At first glance, they were stereotypes, the women of “Knots Landing,” but as viewers kept coming back each week for their soap-opera adventures realized, they were really complete human beings. And it was that more than the plotlines that sometimes became wildly improbable that kept “Knots Landing” a popular prime-time destination for 14 years.
“They wrote well-rounded characters. Nobody was stereotyped. No one was just one-sided,” explained Donna Mills, who played the glamorous Abby Fairgate, the archetypal predatory female.
Mills was in New York for the final installment of TODAY’s weeklong series “Together Again: TV’s Greatest Casts Reunited.” With her were Joan Van Ark, who played Val Ewing; Michele Lee, who played Karen Fairgate MacKenzie; and Kevin Dobson, whose character would marry Karen Fairgate. Joining them from Los Angeles was Ted Shackelford, who played Val’s husband, Gary.
“Knots Landing” centered on the lives of the families who lived on a cul-de-sac in California. It was presented as a spin-off of “Dallas” when it debuted in 1979, but it had actually been conceived before “Dallas” and was based on Ingmar Bergman’s 1973 film “Scenes From a Marriage.”
But CBS felt that “Dallas” would be more popular because it involved money and glamour and Texas tycoons.
“Knots Landing” would outlast “Dallas” and every other prime-time drama ever created with the exception of the all-time champ, “Gunsmoke,” and “Bonanza,” which also ran for 14 years.
“It was a nice neighborhood show. You knew the people next door. You could relate to them,” said Dobson, in explaining the show’s appeal.
“You could sleep with the people next door, too,” quipped Shackelford in explaining the fascination the public had with the show.
“It was the show of a certain time,” added Lee. “It was not political, but it said so much in so many ways. We had an African-American family living next door. It was never mentioned, it was just done. We did things like that on ‘Knots Landing.’ We did unexpected things. We were about where America was supposed to go or where we wanted it to go.”
They credited David Jacobs, the creator of “Knots Landing,” with making the characters so special and so real.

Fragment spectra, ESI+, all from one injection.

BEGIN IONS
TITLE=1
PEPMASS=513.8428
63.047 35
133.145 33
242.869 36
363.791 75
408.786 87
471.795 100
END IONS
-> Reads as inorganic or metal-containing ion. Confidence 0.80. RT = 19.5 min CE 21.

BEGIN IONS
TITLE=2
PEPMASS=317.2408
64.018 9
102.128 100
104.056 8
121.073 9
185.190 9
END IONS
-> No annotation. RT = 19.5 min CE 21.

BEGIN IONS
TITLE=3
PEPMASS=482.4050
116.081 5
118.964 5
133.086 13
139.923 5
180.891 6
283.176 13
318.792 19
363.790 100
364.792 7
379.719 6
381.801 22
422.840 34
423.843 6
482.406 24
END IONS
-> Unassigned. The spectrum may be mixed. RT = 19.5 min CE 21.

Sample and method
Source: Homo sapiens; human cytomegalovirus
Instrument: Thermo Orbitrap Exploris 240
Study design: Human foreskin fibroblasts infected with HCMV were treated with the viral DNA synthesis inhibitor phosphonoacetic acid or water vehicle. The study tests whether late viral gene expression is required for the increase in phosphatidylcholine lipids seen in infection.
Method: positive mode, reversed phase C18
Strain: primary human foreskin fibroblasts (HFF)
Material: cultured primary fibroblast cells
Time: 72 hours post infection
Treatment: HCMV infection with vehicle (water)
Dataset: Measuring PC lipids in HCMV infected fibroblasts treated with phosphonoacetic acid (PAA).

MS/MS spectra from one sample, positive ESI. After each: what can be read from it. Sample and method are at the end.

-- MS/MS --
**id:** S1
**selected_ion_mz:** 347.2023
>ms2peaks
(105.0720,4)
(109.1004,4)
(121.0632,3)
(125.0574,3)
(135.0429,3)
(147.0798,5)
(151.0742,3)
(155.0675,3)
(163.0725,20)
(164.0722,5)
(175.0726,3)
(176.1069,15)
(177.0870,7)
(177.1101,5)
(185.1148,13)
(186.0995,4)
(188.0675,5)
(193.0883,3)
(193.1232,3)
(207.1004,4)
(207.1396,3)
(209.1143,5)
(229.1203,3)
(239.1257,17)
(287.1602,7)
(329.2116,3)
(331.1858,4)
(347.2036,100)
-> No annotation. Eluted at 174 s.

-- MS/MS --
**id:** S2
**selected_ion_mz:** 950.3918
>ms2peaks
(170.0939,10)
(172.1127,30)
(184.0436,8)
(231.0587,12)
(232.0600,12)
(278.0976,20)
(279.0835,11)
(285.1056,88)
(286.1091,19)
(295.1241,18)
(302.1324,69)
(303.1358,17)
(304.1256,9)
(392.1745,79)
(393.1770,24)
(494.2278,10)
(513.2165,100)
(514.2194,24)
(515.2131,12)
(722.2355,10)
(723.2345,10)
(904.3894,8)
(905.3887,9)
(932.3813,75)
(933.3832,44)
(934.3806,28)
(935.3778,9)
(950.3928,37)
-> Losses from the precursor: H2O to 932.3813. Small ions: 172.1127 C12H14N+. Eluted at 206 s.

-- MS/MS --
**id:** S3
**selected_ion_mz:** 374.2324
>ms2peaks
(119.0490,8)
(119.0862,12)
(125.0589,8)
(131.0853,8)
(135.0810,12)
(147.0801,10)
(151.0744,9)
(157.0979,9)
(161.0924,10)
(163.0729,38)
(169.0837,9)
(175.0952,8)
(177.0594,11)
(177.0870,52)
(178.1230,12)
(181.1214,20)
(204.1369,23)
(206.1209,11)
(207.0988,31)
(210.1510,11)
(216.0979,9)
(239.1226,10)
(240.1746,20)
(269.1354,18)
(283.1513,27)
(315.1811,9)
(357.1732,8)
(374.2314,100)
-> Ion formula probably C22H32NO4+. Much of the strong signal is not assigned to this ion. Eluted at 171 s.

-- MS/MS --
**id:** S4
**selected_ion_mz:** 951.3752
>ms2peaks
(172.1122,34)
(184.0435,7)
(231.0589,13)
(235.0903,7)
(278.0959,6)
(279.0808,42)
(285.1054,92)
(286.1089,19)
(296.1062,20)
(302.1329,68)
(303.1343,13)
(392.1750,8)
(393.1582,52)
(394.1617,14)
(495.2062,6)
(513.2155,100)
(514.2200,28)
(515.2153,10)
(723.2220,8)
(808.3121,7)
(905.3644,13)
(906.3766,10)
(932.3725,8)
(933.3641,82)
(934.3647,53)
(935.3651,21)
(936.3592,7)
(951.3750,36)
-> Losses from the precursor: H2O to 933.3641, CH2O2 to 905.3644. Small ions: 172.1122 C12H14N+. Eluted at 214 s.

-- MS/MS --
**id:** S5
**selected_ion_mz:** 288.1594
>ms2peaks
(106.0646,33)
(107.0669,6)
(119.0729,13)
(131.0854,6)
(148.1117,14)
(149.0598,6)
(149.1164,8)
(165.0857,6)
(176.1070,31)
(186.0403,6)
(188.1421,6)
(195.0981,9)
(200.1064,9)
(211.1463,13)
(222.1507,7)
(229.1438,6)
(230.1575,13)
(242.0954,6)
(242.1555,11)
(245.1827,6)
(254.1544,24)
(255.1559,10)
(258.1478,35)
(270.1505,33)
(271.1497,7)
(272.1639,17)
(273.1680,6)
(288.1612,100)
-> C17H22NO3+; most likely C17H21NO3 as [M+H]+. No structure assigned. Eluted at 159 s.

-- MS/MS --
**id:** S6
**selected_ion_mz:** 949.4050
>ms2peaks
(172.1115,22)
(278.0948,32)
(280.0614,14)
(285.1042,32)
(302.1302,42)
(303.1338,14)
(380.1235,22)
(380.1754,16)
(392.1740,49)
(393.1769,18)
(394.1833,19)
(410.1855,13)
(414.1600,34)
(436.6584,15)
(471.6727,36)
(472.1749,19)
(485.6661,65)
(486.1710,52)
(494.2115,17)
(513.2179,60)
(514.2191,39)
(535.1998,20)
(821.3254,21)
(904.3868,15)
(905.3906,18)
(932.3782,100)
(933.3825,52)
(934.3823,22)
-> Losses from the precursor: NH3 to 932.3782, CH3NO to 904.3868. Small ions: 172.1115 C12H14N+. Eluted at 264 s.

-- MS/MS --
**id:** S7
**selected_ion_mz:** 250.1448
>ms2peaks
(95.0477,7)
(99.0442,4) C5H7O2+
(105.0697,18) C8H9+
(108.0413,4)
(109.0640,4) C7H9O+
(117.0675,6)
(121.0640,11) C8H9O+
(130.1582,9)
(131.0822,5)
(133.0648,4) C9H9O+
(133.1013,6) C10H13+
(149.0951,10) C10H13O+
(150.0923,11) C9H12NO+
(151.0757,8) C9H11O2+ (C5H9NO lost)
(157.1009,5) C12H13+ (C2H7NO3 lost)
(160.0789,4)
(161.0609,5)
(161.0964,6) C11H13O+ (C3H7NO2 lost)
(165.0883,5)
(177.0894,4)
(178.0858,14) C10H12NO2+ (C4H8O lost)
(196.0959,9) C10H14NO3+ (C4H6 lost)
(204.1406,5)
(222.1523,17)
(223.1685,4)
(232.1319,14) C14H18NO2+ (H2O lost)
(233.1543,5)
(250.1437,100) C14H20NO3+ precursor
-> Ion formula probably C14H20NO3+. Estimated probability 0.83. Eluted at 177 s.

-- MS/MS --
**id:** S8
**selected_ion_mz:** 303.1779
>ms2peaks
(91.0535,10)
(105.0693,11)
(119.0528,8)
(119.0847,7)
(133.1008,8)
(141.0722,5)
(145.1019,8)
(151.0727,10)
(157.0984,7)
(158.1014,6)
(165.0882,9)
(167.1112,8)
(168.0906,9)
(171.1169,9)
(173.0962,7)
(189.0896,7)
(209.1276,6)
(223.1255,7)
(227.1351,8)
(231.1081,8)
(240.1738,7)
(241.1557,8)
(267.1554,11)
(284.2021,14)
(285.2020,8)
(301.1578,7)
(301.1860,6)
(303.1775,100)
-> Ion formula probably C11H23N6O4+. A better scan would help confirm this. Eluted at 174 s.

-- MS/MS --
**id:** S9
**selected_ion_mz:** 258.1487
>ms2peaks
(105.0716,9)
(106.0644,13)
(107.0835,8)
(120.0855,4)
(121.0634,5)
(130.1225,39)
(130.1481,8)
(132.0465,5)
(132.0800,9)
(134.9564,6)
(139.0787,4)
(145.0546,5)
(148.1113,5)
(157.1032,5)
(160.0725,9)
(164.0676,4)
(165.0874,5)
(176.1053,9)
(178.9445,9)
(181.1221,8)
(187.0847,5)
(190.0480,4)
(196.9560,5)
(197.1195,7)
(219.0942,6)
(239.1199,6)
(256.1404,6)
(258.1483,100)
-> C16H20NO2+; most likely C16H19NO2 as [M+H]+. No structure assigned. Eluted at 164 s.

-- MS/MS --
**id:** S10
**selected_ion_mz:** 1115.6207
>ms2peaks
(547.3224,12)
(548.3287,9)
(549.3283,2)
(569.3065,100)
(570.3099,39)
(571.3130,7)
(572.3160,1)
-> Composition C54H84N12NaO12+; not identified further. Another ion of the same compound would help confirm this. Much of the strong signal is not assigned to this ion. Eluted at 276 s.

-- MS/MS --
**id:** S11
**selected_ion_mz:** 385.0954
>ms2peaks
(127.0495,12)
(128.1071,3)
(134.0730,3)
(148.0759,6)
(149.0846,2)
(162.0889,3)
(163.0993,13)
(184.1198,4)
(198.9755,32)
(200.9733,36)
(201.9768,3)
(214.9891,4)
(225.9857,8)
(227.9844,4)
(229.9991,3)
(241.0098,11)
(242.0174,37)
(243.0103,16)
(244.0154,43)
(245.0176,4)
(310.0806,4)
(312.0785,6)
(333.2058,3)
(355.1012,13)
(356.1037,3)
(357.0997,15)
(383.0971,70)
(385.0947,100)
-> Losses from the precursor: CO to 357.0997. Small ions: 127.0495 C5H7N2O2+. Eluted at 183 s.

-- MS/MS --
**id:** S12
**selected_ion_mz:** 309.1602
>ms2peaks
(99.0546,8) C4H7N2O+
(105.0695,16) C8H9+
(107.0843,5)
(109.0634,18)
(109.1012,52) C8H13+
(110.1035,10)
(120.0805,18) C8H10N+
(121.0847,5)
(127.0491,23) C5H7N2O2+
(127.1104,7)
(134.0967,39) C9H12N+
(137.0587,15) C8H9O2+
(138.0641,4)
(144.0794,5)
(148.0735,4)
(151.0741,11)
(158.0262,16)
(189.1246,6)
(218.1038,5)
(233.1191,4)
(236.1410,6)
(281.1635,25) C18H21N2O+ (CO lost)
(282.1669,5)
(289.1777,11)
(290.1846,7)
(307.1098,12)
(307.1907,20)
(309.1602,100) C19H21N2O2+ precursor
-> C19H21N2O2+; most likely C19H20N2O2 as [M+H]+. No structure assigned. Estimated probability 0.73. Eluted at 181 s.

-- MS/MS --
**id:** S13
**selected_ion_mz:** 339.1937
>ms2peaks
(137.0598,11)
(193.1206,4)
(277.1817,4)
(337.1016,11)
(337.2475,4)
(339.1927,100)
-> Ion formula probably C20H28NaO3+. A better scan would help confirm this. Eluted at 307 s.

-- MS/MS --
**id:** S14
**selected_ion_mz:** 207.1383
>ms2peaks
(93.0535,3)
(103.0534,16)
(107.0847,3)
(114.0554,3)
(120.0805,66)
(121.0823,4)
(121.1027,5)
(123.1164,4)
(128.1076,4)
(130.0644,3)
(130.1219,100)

“He found our voices in very special ways,” said Lee, who played the show’s “good girl.” The defining moment for Karen MacKenzie, she said, was what is still known as the “Pollyanna speech,” created by Jacobs.
“As America was kind of changing, he wrote a speech about how she wanted to be a Pollyanna. She said, ‘I hate it that I can’t put my child on the front porch. I hate it that I have to have an alarm put on the house and I have to lock my car and I can’t send my money through the mail. I don’t want to see the world through rose-colored glasses; I want the world to be rose-colored.’ ”
Mills was famous for being the B-word woman who always got her way — and her man. It was a role that other women could admire, if not identify with.
“Women particularly liked the character because Abby always won,” said Lee. “She was never downtrodden. She never let anyone get the better of her. Women really liked that, they wanted to be like that.”
But Lee’s favorite moment was when Abby had to deal with her teenage daughter’s drug addiction. “That brought the audience closer to me, and made the audience see that this character could do a lot of different things,” she said.
Then there was Van Ark’s character: “Poor Val” Ewing was the unfortunate one to whom bad things were always happening. Her husband Gary, played by Shackelford, was a drunk and the outcast of the “Dallas” Ewings.
Her most memorable scene, she said, was when her twins were taken away from her and she reacted by trying to turn herself into Abby. She dresses up with heavy makeup, and then transforms herself back into the good person she is at heart by washing off what she called her “hooker look” and redoing her face.
“I walked in, I scrubbed my face off and put a whole pink-and-white, goody-two-shoes makeup on and did this monologue,” she said as her voice got thick and her eyes teared up at the memory. “I get verklempt just talking about it,” she said, using the Yiddish word for “choked up.”
“When it was over, the crew and director and everybody — it was a moment of collaboration, it was the essence of ‘Knots Landing.’ It was always a group effort, our crew and cast were always united. It is to this day the proudest acting moment on film that I have.”
“What a troupe of people,” said Dobson of the show’s cast. “It was like going back to Shakespearean days. It was a troupe of actors that came together and alchemy took place.”
Added Van Ark: “It was a chemistry between the lines, so that no matter what scene or whatever acting partner you had, we had a history with each other.”